A team led by Austrian experimental physicist Rainer Blatt has succeeded in characterizing the quantum entanglement of two spatially separated atoms by observing their light emission. This fundamental demonstration could lead to the development of highly sensitive optical gradiometers for the precise measurement of the gravitational field or the earth's magnetic field.

The age of quantum technology has long been heralded. Decades of research into the quantum world have led to the development of methods that make it possible...

Im Focus: Computer-Designed Customized Regenerative Heart Valves

Cardiovascular tissue engineering aims to treat heart disease with prostheses that grow and regenerate. Now, researchers from the University of Zurich, the Technical University Eindhoven and the Charité Berlin have successfully implanted regenerative heart valves, designed with the aid of computer simulations, into sheep for the first time.

Producing living tissue or organs based on human cells is one of the main research fields in regenerative medicine. Tissue engineering, which involves growing...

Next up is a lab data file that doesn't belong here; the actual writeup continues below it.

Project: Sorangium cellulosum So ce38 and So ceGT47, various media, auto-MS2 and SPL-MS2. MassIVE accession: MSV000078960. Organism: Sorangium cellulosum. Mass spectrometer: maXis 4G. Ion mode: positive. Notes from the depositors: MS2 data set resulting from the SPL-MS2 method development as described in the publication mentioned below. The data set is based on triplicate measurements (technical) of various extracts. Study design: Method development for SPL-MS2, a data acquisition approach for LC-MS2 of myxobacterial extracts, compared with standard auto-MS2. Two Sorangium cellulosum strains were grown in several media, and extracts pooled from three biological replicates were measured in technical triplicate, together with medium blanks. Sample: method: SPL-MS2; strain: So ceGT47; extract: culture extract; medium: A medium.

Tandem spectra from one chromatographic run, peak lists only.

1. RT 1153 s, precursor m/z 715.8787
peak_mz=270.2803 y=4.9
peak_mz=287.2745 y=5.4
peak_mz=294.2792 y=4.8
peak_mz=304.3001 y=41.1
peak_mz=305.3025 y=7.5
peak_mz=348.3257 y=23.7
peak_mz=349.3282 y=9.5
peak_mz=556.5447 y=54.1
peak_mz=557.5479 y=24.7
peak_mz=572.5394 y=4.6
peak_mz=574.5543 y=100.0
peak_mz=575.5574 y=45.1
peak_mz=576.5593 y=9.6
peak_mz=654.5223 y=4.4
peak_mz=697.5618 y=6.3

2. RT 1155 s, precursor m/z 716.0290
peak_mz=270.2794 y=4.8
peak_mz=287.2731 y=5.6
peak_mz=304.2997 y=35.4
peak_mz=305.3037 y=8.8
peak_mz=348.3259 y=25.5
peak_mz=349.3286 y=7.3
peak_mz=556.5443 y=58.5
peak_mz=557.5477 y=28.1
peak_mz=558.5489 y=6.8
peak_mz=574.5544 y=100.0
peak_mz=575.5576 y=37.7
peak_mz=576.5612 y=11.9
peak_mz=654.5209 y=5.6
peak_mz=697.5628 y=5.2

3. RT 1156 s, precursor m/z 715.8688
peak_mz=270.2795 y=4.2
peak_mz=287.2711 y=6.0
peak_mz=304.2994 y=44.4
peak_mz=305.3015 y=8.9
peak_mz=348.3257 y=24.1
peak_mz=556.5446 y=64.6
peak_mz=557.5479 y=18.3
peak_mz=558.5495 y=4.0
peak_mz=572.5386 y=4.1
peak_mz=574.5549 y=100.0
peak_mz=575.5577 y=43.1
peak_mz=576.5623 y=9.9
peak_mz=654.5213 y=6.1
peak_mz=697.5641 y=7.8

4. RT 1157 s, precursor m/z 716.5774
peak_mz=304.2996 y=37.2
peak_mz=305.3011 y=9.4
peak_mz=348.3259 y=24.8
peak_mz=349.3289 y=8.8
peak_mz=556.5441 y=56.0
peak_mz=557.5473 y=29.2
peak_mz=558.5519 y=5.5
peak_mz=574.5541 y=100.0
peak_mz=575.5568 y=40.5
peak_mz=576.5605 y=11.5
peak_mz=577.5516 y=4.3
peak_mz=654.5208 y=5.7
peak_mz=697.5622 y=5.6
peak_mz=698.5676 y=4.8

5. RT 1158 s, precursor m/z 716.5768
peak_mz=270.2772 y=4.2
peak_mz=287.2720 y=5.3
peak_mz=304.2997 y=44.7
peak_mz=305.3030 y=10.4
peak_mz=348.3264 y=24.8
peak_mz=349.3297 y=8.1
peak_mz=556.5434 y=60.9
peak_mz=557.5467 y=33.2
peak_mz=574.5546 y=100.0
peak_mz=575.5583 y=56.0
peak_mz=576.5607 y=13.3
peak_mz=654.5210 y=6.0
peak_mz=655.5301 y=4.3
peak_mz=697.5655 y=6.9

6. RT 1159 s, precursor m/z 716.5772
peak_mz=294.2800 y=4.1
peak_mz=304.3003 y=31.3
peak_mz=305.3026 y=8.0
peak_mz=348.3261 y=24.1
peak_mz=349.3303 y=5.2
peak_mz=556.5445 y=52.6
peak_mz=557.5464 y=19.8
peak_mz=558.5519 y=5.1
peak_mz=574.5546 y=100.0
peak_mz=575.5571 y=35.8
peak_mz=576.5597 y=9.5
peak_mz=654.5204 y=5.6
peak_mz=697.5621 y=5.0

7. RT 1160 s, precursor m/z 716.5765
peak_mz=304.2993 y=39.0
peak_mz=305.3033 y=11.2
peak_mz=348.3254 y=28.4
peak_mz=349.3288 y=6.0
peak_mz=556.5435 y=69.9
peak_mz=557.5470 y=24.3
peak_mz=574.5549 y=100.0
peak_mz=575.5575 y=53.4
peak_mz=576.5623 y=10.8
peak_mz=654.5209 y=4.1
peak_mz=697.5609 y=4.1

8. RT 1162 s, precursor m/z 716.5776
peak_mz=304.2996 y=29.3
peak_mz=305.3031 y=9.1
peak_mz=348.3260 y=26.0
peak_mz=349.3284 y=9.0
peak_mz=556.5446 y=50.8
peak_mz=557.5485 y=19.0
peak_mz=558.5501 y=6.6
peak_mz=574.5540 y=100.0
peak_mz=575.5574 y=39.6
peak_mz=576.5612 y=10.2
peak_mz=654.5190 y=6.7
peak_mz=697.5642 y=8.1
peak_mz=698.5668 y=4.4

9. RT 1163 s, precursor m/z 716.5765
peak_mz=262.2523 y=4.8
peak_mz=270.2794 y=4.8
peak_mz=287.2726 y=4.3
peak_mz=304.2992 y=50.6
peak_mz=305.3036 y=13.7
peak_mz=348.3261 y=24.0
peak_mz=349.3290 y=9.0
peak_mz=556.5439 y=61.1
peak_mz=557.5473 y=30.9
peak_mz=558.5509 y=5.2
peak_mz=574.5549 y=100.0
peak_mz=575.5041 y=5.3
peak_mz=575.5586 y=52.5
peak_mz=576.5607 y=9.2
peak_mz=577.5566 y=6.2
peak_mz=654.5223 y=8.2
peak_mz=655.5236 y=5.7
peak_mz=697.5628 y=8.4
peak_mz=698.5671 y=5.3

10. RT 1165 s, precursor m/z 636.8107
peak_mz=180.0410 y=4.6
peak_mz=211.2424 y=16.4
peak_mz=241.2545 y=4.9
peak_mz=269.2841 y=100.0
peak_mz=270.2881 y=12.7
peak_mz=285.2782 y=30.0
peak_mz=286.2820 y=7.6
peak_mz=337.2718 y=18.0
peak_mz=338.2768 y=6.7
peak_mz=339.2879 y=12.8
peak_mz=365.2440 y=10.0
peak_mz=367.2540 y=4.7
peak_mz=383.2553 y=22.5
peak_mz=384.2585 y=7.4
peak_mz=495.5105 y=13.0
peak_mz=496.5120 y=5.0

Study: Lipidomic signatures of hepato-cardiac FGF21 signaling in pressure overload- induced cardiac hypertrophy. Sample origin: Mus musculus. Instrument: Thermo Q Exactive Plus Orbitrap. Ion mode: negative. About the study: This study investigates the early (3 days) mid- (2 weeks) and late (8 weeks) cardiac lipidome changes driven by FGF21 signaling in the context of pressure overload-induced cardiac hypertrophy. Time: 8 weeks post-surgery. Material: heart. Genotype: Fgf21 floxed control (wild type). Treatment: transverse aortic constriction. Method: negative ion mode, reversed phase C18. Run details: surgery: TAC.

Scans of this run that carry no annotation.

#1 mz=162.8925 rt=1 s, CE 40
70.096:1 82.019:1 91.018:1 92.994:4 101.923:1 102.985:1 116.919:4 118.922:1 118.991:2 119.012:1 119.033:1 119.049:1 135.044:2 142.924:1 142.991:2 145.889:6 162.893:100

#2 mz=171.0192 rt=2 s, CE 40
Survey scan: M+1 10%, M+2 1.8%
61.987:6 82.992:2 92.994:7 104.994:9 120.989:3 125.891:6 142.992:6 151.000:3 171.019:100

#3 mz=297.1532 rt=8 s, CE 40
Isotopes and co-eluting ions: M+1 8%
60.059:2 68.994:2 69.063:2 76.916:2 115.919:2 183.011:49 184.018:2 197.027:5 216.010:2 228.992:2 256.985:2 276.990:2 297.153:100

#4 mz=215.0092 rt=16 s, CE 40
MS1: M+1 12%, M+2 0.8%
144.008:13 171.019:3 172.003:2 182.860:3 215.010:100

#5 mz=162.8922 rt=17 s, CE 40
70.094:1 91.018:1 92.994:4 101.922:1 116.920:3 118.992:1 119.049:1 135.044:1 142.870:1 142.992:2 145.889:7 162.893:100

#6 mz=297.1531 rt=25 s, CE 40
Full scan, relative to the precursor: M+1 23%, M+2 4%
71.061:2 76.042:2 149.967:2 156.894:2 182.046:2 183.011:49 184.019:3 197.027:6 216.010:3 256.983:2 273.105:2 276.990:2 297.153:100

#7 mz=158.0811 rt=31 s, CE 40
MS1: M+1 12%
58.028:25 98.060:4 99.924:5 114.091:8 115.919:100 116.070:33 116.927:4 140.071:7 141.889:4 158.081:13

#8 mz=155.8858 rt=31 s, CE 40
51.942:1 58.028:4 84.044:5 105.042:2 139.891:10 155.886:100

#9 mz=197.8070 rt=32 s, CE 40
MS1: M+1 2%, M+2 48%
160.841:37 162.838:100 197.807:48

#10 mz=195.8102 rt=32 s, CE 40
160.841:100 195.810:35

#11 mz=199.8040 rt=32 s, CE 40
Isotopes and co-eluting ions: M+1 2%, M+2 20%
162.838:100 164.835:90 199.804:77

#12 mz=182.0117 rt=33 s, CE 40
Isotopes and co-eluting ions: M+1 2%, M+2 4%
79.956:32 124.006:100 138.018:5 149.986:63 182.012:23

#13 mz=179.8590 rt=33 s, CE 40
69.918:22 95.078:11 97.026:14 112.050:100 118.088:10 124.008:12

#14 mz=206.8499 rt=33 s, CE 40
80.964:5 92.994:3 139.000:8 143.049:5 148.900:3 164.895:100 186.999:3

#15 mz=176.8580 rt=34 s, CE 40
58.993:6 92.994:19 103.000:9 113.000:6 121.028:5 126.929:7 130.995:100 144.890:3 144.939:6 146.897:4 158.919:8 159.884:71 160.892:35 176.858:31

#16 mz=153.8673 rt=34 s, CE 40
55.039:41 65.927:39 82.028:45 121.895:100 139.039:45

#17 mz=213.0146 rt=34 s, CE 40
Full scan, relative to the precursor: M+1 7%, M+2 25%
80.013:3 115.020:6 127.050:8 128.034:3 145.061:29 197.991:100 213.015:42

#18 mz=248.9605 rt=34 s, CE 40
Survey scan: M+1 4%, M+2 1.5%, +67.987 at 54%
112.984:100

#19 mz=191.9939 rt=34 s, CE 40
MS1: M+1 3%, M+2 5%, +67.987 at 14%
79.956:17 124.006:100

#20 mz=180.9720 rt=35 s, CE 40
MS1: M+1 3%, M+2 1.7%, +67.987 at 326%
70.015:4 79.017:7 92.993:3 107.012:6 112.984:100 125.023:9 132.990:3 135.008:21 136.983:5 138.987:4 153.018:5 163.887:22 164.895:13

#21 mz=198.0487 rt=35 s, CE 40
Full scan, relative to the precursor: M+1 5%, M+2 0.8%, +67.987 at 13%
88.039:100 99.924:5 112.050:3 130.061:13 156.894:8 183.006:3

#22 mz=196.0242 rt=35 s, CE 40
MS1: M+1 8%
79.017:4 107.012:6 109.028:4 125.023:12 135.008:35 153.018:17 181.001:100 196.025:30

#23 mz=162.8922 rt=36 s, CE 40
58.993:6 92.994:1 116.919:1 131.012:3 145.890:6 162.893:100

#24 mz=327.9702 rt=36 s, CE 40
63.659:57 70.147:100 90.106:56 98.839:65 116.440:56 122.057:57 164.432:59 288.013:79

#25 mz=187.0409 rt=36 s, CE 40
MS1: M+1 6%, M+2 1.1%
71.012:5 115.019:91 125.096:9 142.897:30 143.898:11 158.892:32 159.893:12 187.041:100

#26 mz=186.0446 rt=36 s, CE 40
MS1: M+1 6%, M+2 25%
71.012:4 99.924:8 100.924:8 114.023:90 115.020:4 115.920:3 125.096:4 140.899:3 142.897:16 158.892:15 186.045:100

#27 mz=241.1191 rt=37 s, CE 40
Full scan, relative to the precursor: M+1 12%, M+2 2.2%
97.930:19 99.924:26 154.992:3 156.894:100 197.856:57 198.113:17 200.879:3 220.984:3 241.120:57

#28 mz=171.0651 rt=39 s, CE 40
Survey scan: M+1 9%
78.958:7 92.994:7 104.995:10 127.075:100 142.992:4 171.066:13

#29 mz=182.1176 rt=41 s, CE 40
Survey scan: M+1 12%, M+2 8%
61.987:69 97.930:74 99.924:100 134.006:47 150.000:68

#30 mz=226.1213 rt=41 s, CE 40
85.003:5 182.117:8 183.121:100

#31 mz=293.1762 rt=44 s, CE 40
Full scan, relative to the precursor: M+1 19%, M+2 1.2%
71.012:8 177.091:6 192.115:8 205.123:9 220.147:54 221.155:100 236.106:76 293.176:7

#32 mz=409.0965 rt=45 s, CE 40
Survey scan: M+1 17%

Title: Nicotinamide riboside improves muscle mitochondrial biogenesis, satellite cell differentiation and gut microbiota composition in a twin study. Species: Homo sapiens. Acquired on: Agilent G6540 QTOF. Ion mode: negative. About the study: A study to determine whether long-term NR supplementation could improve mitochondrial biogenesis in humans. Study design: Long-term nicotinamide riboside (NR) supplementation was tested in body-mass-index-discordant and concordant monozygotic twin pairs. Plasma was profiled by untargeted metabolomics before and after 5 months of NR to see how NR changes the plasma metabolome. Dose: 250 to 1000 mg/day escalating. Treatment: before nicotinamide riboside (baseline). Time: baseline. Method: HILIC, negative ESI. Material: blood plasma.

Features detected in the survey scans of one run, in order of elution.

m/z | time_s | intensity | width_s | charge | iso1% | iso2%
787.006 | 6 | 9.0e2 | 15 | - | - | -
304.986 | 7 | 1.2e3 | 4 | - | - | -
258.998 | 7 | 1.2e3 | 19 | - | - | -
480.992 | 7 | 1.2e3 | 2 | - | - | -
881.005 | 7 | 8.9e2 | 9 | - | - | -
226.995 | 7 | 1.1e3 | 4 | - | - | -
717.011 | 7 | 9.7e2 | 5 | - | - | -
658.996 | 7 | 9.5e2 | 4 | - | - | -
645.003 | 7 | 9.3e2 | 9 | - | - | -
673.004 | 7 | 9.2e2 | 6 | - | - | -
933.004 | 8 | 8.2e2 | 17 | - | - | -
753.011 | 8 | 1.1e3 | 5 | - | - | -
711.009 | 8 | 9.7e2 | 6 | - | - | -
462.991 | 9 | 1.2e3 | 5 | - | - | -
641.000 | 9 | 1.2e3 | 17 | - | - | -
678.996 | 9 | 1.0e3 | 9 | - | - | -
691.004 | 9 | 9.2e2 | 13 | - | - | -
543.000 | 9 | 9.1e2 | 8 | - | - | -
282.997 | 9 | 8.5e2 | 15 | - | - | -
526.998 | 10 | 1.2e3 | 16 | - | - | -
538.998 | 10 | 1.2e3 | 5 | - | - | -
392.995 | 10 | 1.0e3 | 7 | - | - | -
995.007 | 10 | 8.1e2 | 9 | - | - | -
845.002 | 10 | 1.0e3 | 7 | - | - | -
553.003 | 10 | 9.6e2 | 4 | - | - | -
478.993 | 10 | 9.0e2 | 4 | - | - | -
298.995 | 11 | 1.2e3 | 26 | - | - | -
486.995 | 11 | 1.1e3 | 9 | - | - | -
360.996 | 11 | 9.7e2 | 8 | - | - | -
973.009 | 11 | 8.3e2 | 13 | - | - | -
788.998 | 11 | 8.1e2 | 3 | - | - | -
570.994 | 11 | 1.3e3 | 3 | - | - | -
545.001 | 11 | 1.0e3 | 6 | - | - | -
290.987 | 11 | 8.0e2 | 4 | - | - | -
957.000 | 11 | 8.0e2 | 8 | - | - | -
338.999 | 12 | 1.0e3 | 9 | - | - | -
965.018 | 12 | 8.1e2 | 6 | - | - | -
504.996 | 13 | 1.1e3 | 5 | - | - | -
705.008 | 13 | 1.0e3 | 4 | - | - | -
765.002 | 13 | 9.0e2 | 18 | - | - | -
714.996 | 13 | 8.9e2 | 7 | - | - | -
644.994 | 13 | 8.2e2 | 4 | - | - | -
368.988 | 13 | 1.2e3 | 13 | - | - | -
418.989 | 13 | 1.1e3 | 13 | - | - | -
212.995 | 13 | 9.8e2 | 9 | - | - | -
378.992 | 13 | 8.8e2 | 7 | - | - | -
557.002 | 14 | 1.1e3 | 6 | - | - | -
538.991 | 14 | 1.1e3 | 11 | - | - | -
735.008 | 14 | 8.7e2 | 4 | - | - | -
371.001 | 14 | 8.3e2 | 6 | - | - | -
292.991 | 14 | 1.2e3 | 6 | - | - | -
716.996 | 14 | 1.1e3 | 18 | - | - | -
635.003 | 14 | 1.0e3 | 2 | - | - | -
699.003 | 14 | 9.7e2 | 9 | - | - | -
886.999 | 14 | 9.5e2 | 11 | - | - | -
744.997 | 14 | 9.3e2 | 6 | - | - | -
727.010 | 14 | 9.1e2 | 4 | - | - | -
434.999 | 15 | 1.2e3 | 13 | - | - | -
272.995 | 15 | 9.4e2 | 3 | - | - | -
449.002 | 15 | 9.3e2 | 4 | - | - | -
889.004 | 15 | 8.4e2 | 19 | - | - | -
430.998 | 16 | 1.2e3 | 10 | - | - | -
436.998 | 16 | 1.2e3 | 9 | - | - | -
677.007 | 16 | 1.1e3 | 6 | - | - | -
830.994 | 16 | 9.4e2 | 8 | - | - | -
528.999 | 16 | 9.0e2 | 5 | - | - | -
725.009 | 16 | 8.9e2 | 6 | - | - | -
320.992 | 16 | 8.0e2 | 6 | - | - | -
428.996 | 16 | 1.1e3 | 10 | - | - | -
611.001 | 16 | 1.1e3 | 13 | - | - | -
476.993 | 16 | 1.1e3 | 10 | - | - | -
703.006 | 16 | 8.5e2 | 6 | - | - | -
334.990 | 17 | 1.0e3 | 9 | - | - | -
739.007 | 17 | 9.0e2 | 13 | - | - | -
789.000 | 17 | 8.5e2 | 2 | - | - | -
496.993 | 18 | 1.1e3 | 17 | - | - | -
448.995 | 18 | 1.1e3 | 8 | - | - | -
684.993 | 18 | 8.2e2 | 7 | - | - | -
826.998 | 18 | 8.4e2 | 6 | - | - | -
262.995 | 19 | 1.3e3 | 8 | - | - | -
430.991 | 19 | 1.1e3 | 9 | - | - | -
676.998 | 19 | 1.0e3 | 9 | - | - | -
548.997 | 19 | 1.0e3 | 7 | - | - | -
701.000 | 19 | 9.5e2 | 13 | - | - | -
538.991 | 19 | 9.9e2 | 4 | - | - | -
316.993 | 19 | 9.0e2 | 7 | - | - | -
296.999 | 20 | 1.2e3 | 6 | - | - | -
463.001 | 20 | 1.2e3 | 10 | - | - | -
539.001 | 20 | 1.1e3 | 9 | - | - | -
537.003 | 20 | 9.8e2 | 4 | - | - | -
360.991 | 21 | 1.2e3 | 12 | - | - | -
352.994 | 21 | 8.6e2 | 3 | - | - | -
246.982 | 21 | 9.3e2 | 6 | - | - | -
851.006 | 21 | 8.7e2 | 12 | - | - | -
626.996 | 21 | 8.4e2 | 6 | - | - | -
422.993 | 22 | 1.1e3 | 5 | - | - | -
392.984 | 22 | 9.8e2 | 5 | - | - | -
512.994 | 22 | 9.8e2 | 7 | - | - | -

Im Focus: Light-induced superconductivity under high pressure

A team of scientists of the Max Planck Institute for the Structure and Dynamics of Matter (MPSD) at the Center for Free-Electron Laser Science in Hamburg investigated optically-induced superconductivity in the alkali-doped fulleride K3C60under high external pressures. This study allowed, on one hand, to uniquely assess the nature of the transient state as a superconducting phase. In addition, it unveiled the possibility to induce superconductivity in K3C60 at temperatures far above the -170 degrees Celsius hypothesized previously, and rather all the way to room temperature. The paper by Cantaluppi et al has been published in Nature Physics.

Unlike ordinary metals, superconductors have the unique capability of transporting electrical currents without any loss. Nowadays, their technological...

All Focus news of the innovation-report >>>

Anzeige

Anzeige

VideoLinks
Industry & Economy
Event News

Save the date: Forum European Neuroscience – 07-11 July 2018 in Berlin, Germany

02.05.2018 | Event News

Invitation to the upcoming "Current Topics in Bioinformatics: Big Data in Genomics and Medicine"

13.04.2018 | Event News

Unique scope of UV LED technologies and applications presented in Berlin: ICULTA-2018

12.04.2018 | Event News

 
Latest News

Supersonic waves may help electronics beat the heat

18.05.2018 | Power and Electrical Engineering

Keeping a Close Eye on Ice Loss

18.05.2018 | Information Technology

CrowdWater: An App for Flood Research

18.05.2018 | Information Technology

VideoLinks
Science & Research
Overview of more VideoLinks >>>